Bake for 50 to 60 minutes, or until toothpick inserted in center comes out clean.
Cool 10 minutes. With a knife, loosen sides of loaf from pan and remove from pan. Place top side up on wire rack. Cool completely, about 1 hour, before slicing. Wrap tightly and store at room temperature up to 4 days or refrigerate up to 10 days.
It's a honey of a tasting tonight as local professional chefs present their best pastries featuring dandelion honey. Come for a sample -- many samples -- from Spoonriver, Lucia’s, Restaurant Alma, Andoyne, Gigi’s Café Uptown, Mason Restaurant Barre, Open Arms, Seward Co-Op Bakery, Treat, Mademoiselle Miel and Jenny Breen. Proceeds go to support Healthy Bees, Healthy Lives initiative.
When: Thursday, April 10
Where: Nicollet Island Pavillion, 40 Power Street, Minneapolis
Monday is National Coffee Cake Day. Go figure.
When I hear coffee cake, my automatic word-association reflexes fly to one of my late grandmother’s recipes, one that is forever linked to my grandparents’ lake cabin.
Sugar Lake was a magical place in my childhood. It’s practically a far-ring suburb today – it’s about 10 miles south of Annandale, Minn. -- but in the pre-I-94 era the journey felt like a never-ending drive from my family's suburban Minneapolis home.
Grandma Gay had a Sugar Lake ritual, at least during blueberry season. She would alleviate her guests’ car weariness by greeting them with a slice or two of what I later discovered was an easy-to-prepare buckle, still warm from the oven.
Although it came off as an extra-special treat, her blueberry buckle was cloaked in practicality, using ingredients that were always on hand at the lake; no running into town for the sour cream or other coffee-cake staples that, inevitably, end up as a shopping list afterthought.
My guess is that, after countless summers, Grandma pulled her blueberry buckle together from memory. Fortunately, in the late 1970s, my sister Cheri thought to ask Grandma for the recipe. Treasure, right? I still have the card, written using a thick Flair pen, in Cheri’s tidy high-school cursive.
In honor of this momentous national holiday, I baked Grandma’s buckle this morning (using frozen berries discovered in the back of my freezer, picked last summer at Rush River Produce in Maiden Rock, Wis., pictured above), and our kitchen is perfumed with the loveliest scent.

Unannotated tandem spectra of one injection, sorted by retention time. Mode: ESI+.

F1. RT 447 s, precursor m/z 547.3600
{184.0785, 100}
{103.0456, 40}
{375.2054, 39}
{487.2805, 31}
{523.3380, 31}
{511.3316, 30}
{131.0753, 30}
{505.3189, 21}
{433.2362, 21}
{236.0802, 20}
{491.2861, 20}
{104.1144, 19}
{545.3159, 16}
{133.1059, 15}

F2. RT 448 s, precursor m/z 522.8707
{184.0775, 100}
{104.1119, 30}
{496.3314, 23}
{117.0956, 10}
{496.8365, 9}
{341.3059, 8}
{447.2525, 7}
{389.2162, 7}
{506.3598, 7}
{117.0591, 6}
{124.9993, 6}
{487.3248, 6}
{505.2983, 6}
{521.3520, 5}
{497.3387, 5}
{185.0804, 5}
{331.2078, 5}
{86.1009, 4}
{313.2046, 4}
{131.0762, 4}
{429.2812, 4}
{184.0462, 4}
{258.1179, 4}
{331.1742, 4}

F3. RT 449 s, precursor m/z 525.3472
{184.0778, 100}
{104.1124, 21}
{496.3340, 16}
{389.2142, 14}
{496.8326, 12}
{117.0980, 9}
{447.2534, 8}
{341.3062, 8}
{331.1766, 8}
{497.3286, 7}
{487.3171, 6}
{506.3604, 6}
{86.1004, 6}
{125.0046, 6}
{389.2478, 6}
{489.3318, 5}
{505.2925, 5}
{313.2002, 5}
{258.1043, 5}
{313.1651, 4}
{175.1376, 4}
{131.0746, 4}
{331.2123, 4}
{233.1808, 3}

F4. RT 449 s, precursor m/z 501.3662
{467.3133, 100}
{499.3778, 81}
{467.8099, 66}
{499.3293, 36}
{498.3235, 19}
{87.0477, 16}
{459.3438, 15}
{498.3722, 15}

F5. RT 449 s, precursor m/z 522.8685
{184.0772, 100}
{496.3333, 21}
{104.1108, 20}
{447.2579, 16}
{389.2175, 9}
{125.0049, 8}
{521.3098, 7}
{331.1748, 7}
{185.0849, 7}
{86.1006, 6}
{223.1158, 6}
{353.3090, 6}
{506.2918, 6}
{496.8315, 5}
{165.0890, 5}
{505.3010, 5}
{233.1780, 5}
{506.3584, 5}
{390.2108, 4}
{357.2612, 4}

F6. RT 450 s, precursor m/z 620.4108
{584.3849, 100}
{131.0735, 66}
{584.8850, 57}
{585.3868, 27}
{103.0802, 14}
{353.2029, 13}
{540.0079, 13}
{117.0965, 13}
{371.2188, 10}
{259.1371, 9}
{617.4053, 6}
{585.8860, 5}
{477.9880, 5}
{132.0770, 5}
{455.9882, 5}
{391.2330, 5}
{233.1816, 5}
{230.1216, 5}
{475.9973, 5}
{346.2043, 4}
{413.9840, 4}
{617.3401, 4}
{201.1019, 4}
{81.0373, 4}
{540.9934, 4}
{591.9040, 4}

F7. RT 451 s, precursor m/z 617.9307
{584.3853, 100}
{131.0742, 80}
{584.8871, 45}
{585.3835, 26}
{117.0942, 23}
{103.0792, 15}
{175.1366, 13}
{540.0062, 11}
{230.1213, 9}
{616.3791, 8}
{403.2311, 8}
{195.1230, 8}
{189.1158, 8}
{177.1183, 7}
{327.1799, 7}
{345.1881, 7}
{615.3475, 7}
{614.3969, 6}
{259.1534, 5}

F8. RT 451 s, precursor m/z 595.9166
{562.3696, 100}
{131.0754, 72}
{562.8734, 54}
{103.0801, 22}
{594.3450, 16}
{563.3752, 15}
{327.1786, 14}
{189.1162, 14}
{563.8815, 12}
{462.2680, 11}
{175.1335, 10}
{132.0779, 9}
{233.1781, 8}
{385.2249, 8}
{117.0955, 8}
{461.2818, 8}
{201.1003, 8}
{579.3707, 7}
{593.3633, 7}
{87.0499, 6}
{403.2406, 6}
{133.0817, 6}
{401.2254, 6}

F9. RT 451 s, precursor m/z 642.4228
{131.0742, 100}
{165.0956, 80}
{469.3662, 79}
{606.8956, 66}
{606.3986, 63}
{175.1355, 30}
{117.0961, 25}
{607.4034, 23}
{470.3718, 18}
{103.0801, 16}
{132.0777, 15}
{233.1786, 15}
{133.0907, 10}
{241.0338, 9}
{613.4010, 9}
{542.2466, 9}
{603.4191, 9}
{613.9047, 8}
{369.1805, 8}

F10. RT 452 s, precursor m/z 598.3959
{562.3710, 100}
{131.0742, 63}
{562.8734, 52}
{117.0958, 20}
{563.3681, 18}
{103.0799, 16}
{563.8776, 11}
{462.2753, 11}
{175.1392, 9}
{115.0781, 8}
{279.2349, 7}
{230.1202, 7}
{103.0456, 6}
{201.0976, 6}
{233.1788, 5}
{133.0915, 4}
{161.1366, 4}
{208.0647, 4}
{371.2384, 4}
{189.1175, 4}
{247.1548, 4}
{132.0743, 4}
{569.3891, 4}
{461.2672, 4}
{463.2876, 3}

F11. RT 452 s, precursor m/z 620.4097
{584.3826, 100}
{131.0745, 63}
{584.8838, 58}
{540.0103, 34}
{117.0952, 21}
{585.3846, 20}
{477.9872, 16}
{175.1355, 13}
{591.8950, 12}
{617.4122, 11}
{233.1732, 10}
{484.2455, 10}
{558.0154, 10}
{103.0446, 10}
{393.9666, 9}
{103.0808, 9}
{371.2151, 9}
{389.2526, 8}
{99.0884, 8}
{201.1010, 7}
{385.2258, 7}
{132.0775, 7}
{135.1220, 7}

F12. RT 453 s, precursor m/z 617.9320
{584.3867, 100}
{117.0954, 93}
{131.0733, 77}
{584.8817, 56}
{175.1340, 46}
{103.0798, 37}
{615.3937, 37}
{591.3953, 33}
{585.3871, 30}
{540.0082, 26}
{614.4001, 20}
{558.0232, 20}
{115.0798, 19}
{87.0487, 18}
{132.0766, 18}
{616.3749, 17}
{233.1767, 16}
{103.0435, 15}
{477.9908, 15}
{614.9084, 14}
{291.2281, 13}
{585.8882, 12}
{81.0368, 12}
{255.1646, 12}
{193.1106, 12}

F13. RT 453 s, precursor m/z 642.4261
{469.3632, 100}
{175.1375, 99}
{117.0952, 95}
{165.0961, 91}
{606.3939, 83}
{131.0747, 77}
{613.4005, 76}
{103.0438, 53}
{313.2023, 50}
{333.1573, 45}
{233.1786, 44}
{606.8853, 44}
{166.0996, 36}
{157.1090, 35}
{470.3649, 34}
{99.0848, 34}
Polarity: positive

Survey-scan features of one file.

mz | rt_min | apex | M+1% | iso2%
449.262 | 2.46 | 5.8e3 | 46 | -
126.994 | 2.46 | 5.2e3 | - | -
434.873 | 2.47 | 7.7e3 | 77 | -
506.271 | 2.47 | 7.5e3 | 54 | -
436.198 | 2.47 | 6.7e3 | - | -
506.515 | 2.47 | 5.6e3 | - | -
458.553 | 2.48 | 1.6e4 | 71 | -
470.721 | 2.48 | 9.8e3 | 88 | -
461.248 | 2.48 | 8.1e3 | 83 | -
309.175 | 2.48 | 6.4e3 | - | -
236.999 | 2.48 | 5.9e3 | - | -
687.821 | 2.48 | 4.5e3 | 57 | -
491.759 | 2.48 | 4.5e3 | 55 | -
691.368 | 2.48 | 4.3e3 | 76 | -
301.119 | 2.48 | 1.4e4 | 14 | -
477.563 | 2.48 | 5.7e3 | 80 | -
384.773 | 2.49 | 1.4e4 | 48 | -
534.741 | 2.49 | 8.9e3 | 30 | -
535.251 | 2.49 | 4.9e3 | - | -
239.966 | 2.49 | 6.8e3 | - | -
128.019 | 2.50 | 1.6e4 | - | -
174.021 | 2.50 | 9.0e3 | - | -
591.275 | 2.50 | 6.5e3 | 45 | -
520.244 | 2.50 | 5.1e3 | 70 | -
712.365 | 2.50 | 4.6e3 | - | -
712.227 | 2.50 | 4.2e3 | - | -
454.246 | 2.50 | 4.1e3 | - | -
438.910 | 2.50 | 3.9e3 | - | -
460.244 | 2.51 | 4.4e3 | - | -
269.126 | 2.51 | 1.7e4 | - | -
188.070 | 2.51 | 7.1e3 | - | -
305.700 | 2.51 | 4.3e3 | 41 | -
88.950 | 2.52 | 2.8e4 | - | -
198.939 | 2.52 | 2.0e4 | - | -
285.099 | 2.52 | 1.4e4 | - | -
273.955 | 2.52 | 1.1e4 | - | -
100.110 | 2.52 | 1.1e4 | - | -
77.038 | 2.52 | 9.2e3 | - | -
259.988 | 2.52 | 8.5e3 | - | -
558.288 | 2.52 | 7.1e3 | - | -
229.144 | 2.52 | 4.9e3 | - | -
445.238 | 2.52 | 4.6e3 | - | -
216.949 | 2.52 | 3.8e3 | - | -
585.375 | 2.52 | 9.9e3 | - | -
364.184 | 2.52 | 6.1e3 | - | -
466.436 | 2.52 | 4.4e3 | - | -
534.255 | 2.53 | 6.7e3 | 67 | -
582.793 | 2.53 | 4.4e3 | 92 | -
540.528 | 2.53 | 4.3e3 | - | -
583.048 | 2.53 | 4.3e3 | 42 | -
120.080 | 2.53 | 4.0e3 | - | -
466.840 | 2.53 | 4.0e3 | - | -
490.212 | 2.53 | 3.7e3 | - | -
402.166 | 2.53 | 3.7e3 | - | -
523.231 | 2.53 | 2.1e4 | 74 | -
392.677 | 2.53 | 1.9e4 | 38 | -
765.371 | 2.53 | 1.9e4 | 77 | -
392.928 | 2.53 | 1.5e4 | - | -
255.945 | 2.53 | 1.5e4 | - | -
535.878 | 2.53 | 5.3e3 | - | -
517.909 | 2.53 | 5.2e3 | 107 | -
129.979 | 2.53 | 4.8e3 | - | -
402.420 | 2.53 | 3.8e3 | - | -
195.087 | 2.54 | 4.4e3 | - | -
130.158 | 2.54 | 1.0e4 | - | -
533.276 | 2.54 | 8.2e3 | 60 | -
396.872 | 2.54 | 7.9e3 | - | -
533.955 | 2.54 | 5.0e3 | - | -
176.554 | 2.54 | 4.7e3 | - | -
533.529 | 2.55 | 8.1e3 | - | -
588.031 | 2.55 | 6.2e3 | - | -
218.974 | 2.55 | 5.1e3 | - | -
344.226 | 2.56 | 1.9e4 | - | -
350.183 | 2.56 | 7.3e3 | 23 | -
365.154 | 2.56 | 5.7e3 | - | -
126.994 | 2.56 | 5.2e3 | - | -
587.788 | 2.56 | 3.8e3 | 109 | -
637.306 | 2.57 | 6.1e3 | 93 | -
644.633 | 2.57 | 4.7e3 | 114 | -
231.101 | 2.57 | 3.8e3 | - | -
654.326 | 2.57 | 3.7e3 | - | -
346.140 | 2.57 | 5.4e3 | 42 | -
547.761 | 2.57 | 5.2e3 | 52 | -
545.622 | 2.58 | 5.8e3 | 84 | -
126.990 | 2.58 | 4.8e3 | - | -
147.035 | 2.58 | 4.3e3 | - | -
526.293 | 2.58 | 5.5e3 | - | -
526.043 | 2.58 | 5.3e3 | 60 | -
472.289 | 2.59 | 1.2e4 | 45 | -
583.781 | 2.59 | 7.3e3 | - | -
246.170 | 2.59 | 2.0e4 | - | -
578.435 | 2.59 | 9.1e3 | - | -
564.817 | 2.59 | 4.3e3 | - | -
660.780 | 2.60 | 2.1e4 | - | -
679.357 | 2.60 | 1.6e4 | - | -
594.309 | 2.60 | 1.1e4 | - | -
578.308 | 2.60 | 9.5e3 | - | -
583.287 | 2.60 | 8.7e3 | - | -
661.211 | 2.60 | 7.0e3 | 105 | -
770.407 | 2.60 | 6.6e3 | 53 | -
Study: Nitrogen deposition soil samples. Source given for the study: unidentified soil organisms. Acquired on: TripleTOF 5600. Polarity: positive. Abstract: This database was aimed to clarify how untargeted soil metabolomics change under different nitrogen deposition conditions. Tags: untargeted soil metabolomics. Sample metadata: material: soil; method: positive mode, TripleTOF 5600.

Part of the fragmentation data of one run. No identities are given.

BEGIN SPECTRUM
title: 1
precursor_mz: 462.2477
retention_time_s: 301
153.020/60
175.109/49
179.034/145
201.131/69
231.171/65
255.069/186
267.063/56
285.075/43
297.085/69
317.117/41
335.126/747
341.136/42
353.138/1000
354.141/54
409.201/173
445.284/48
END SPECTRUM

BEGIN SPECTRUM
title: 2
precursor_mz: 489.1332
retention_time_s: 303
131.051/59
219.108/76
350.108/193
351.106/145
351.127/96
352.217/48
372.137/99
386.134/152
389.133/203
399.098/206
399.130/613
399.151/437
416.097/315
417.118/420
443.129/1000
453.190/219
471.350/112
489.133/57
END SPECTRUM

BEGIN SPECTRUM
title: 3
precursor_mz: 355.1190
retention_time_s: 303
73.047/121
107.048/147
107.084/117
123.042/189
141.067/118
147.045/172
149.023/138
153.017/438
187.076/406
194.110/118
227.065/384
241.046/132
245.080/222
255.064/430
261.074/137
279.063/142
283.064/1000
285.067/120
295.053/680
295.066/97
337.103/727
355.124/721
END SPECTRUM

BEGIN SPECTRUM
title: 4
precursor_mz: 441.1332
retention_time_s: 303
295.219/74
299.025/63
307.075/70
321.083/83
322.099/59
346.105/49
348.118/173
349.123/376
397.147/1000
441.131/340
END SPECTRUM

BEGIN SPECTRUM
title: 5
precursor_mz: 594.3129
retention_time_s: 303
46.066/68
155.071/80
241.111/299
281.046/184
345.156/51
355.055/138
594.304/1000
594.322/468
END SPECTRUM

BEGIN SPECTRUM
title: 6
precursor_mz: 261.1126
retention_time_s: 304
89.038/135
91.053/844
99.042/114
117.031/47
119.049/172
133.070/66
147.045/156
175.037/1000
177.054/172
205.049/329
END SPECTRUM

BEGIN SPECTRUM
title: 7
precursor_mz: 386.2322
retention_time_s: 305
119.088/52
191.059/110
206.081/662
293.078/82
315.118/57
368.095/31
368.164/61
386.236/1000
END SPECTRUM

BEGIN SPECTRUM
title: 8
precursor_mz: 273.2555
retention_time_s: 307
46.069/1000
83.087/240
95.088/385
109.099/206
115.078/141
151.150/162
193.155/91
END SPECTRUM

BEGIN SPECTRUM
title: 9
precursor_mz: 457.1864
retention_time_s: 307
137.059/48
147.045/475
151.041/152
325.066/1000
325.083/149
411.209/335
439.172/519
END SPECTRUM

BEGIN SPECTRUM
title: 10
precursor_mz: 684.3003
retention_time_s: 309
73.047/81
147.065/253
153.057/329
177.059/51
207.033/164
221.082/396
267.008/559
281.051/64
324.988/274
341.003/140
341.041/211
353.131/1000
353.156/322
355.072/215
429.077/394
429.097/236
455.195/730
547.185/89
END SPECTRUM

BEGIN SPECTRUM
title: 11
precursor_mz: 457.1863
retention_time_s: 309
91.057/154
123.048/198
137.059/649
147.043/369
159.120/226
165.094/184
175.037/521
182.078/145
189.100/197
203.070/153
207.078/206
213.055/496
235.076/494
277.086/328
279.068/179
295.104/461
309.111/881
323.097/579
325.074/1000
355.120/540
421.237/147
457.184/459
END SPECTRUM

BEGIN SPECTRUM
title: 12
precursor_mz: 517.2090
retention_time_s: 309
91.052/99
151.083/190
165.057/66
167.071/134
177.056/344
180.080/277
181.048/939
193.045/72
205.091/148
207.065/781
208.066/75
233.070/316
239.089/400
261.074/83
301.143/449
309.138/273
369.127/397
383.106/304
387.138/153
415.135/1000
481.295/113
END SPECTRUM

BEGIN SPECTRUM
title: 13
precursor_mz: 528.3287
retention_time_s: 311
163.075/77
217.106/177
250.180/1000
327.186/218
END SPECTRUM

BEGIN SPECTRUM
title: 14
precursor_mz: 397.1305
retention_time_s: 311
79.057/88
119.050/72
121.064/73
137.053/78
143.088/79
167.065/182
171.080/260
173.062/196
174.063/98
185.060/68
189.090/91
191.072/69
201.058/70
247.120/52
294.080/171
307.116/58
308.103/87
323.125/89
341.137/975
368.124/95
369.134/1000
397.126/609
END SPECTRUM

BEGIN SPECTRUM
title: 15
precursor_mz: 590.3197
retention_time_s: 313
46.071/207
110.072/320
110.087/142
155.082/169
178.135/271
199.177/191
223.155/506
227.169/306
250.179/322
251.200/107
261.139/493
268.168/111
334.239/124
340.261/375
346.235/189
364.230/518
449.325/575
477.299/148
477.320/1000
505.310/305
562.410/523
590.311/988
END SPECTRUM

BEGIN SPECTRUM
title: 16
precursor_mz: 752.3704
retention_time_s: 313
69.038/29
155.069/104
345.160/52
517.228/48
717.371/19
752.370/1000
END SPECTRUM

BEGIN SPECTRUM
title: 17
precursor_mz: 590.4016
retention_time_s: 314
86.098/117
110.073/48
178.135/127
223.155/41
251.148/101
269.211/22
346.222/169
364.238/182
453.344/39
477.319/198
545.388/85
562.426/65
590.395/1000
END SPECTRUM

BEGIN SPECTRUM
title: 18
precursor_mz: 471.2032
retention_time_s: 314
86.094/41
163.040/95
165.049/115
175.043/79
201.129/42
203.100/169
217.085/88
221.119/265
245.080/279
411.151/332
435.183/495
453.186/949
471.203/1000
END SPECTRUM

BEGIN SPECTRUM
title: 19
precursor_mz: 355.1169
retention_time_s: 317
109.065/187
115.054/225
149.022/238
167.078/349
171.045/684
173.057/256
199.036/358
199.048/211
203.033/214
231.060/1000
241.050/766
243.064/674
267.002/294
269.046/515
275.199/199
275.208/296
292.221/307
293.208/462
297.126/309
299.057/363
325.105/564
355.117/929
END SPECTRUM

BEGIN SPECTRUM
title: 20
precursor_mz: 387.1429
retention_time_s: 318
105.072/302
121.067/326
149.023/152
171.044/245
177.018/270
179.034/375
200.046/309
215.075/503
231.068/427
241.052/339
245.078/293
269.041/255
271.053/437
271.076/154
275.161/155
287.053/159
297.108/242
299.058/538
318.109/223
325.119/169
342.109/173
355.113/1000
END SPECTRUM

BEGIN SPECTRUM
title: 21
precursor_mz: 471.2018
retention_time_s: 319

If only I could open the windows and catch the breeze off the lake.
SUGAR LAKE BLUEBERRY BUCKLE
Note: I suggest adding a teaspoon vanilla extract to the batter when incorporating the milk, and maybe include a 3/4 cup toasted chopped pecans to the topping, two ingredients that probably weren't regulars in the Olsens' 1960s cabin pantry.
2 c. flour, plus extra for pan
1/2 tsp. salt
2 tsp. baking powder
1/2 c. (1 stick) butter, at room temperature, plus extra for pan
3/4 c. sugar
1/2 c. whole milk, at room temperature
2 c. blueberries
1/2 c. sugar
1/3 c. flour
1 tsp. cinnamon
1/2 c. (1 stick) cold butter, cut into small pieces
To prepare cake: Preheat oven to 375 degrees. Grease and flour a 9x9-inch baking pan.
In a medium bowl, sift together flour, salt and baking powder and set aside.
In a large bowl of an electric mixer on medium-high speed, cream butter and sugar until light and fluffy, about 2 minutes. Add egg and beat until thoroughly combined. Reduce speed to low and alternately add flour mixture and milk in thirds, beginning and ending with flour mixture and mixing until just combined. Carefully fold blueberries into batter and pour batter into prepared baking pan.
To prepare topping: In a medium bowl, combine sugar, flour, cinnamon and butter and, using your fingers, press together until combined (dough will be lumpy). Spoon mixture evenly on top of batter. Bake 45 to 50 minutes. Remove from oven and cool pan on a wire rack for at least 15 minutes. Serve warm.
Yes, the recipes are the major component of our annual Holiday Cookie Contest.
But we also appreciate the stories behind each recipe. Here are some tales, culled from the 300-plus entries in our 2013 competition, that captured our attention.
“For me, these recipes are home. I sat in my mom’s kitchen last night typing up this recipe, asking her to interpret parts where old spills and stains had made it too hard to read. She told me how these were the first cookies her mom made each Christmas season. How the flavor reminded her of her own mom’s kitchen.” -- Elisabeth Johnson of St. Paul
“I knew they were a hit when my mother-in-law brought back the empty Ziploc bag and asked for a refill." -- Kim Carroll of Hastings
“Everything is in sync when I’m in a kitchen.” -- Chuck Minni of Farmington
“It is not Christmas unless we make these cookies.” -- Mary Ann Kjos
“The attached is a family favorite. It is scrawled on a recipe card. Is it from a friend? The paper or a magazine? Its origin is unknown.” -- Roberta Swanson of Minneapolis